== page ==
The study is based on the existing conceptualisation of agency in higher education context and the developed multidimensional quantitative assessment instrument, the Agency of University Student (AUS) Scale (Jääskelä, Poikkeus et al., 2017). University students’ agency involves access to (and use of) different resources. Personal resources capture aspects of efficacy and competence beliefs. Relational factors comprise, in particular, power relations between the teacher and students, and experiences of trust and support in the learning situations. Participatory resources refer to student-perceived utility of the course, opportunities for participation, making choices and influencing, as well as utilising peer support. Within a project on the development of higher education, we have developed a students’ self-assessment tool that bases on the AUS Scale and includes standardised feedback for the respondents.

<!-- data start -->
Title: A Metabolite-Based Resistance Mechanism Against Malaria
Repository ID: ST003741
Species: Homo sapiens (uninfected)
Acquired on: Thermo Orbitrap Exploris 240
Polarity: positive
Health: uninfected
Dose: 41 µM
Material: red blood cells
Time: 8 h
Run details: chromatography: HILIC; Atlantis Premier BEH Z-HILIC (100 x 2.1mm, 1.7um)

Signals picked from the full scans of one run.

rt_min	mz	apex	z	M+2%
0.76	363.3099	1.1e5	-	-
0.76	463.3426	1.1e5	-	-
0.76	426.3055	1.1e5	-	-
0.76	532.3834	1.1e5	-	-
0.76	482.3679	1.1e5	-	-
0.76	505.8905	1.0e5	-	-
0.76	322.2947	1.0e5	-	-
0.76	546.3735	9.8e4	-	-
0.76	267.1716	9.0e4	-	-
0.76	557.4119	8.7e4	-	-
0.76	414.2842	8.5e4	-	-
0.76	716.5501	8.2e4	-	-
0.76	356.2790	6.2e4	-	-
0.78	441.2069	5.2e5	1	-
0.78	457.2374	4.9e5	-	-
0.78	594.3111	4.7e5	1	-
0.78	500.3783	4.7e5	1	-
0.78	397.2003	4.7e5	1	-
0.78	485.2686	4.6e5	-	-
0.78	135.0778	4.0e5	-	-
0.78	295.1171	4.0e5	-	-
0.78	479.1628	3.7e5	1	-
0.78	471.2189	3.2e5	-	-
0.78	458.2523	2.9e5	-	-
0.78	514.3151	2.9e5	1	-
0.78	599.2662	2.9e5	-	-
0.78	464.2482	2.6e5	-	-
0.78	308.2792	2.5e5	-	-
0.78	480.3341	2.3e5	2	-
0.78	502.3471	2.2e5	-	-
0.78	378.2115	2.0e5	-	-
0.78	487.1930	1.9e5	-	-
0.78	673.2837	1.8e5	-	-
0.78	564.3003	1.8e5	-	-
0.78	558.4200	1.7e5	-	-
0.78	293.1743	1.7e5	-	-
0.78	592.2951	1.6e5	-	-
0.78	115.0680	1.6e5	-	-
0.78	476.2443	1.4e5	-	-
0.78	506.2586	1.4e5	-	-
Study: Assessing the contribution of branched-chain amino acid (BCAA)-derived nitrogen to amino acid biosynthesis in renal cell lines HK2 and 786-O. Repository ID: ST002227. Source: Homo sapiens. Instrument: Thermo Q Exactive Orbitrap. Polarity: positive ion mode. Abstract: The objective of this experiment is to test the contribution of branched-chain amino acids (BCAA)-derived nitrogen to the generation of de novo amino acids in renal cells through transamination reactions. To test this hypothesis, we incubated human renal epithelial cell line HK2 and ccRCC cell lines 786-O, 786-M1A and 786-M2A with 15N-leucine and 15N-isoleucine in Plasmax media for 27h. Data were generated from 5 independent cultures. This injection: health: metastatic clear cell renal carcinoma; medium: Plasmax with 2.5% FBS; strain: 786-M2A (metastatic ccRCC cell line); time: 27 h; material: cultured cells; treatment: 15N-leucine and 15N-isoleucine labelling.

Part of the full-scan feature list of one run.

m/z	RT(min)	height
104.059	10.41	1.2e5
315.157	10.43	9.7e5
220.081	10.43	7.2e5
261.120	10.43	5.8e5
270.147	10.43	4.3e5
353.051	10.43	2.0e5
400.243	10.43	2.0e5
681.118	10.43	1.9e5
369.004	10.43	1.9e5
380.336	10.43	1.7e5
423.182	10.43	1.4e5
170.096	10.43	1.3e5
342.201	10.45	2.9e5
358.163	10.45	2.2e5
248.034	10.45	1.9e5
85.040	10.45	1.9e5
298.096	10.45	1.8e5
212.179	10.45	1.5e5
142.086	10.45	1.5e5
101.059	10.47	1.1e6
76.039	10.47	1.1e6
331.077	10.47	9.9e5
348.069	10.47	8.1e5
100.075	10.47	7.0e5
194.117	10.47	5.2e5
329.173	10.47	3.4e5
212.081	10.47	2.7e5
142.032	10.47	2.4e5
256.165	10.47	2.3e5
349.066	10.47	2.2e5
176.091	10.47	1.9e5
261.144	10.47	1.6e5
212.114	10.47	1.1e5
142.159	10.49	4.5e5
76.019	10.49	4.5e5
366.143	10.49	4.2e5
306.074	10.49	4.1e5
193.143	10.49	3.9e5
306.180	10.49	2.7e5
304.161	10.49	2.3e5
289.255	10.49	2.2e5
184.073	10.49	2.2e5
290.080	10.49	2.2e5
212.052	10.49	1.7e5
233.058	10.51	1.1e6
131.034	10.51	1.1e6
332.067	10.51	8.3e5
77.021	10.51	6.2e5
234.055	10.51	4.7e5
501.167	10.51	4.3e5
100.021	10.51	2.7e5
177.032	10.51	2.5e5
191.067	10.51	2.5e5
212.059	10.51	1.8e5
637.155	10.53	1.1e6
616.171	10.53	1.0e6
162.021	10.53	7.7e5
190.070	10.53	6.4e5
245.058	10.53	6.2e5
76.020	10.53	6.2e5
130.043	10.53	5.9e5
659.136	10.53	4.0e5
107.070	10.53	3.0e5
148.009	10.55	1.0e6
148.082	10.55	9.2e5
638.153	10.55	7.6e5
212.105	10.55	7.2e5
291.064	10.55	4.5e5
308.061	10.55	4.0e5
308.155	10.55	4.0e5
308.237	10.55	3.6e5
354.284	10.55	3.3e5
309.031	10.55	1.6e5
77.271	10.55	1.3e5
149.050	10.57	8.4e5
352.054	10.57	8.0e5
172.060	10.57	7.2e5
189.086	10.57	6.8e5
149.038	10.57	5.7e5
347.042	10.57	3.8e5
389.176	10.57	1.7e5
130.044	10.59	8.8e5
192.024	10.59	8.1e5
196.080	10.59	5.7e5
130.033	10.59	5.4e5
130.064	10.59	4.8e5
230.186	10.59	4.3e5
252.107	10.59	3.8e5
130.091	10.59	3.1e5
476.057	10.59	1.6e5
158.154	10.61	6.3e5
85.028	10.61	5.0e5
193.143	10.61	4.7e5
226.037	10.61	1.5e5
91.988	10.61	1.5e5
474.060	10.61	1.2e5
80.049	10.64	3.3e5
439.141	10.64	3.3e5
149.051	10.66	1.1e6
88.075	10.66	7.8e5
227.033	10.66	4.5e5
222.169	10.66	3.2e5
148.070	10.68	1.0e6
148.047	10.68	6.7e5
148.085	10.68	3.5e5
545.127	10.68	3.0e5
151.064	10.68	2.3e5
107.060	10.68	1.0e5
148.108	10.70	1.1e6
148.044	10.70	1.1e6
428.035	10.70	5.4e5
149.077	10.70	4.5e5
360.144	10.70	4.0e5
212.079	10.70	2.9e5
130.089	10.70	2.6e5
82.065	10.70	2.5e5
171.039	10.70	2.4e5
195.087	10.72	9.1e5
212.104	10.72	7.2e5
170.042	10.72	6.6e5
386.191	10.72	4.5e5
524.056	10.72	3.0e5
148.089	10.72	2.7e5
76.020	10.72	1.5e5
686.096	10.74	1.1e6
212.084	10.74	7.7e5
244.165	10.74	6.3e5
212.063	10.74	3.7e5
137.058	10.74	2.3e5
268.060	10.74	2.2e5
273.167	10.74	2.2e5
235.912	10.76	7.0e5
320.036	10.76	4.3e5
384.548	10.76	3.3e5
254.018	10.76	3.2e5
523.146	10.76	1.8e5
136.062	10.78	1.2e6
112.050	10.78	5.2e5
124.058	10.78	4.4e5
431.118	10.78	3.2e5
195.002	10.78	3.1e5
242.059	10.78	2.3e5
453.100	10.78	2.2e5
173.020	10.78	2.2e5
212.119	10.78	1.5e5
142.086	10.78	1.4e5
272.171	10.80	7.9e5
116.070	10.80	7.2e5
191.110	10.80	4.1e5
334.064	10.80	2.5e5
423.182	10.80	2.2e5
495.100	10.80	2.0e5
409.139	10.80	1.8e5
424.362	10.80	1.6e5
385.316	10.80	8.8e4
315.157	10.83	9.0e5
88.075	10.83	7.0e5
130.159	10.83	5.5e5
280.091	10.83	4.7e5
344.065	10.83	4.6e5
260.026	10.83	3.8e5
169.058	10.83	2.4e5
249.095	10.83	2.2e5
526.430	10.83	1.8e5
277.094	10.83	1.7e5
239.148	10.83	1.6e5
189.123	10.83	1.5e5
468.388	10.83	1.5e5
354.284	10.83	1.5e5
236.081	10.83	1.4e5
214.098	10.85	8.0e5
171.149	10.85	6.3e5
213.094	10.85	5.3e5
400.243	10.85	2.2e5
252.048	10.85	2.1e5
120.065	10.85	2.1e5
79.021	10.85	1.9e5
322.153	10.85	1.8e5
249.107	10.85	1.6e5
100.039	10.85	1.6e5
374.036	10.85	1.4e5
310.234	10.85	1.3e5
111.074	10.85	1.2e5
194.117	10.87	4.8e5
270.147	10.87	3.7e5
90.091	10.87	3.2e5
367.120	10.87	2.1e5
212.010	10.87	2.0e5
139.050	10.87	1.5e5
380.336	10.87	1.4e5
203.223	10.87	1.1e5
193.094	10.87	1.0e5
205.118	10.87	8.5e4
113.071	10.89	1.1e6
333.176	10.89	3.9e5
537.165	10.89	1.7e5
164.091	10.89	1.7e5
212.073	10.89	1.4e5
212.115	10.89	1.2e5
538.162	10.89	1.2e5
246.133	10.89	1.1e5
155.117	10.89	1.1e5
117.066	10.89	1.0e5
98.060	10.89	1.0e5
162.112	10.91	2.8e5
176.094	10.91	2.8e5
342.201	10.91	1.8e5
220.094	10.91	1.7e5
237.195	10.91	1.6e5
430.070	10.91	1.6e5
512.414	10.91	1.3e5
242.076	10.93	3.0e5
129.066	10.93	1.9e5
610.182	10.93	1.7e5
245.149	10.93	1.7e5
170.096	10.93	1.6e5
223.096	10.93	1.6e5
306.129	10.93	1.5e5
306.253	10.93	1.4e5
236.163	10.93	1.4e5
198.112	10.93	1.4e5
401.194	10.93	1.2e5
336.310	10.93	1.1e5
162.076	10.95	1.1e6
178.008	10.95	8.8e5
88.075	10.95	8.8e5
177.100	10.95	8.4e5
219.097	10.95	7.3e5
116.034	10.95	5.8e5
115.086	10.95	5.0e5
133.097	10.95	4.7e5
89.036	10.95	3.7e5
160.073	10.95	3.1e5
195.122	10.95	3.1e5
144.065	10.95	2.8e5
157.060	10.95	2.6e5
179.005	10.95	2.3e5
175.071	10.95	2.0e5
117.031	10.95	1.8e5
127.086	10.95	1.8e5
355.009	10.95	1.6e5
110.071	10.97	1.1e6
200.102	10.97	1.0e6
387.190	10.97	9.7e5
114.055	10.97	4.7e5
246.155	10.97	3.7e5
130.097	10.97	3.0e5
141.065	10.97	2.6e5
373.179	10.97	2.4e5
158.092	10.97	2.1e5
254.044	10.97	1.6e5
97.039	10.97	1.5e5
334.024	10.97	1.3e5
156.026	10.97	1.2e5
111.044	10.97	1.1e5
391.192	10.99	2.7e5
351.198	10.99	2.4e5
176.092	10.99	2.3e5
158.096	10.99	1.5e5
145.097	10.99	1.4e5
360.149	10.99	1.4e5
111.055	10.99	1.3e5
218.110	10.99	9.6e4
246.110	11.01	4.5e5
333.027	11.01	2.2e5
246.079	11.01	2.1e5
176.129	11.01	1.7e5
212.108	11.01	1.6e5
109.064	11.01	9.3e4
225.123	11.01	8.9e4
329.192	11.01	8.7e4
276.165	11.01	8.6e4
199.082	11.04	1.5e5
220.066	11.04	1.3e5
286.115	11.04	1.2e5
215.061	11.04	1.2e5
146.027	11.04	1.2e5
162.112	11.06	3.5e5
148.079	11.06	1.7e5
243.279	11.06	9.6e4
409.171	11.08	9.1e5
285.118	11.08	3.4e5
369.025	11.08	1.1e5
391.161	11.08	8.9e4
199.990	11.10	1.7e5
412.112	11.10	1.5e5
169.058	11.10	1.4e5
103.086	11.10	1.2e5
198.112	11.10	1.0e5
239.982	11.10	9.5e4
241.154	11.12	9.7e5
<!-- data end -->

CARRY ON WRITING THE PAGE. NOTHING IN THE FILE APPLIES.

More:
In this study, we analyse the possibilities of LA and the developed self-assessment tool to support student in their agency construction in higher education. We apply LA for the concept of agency, and call this method as agency analytics. The following research questions were set:
1. What kind of course-specific knowledge of student agency can be obtained with agency analytics?
2. How do the students perceive the utility of the self-assessment tool developed in the project to support students in their agency development?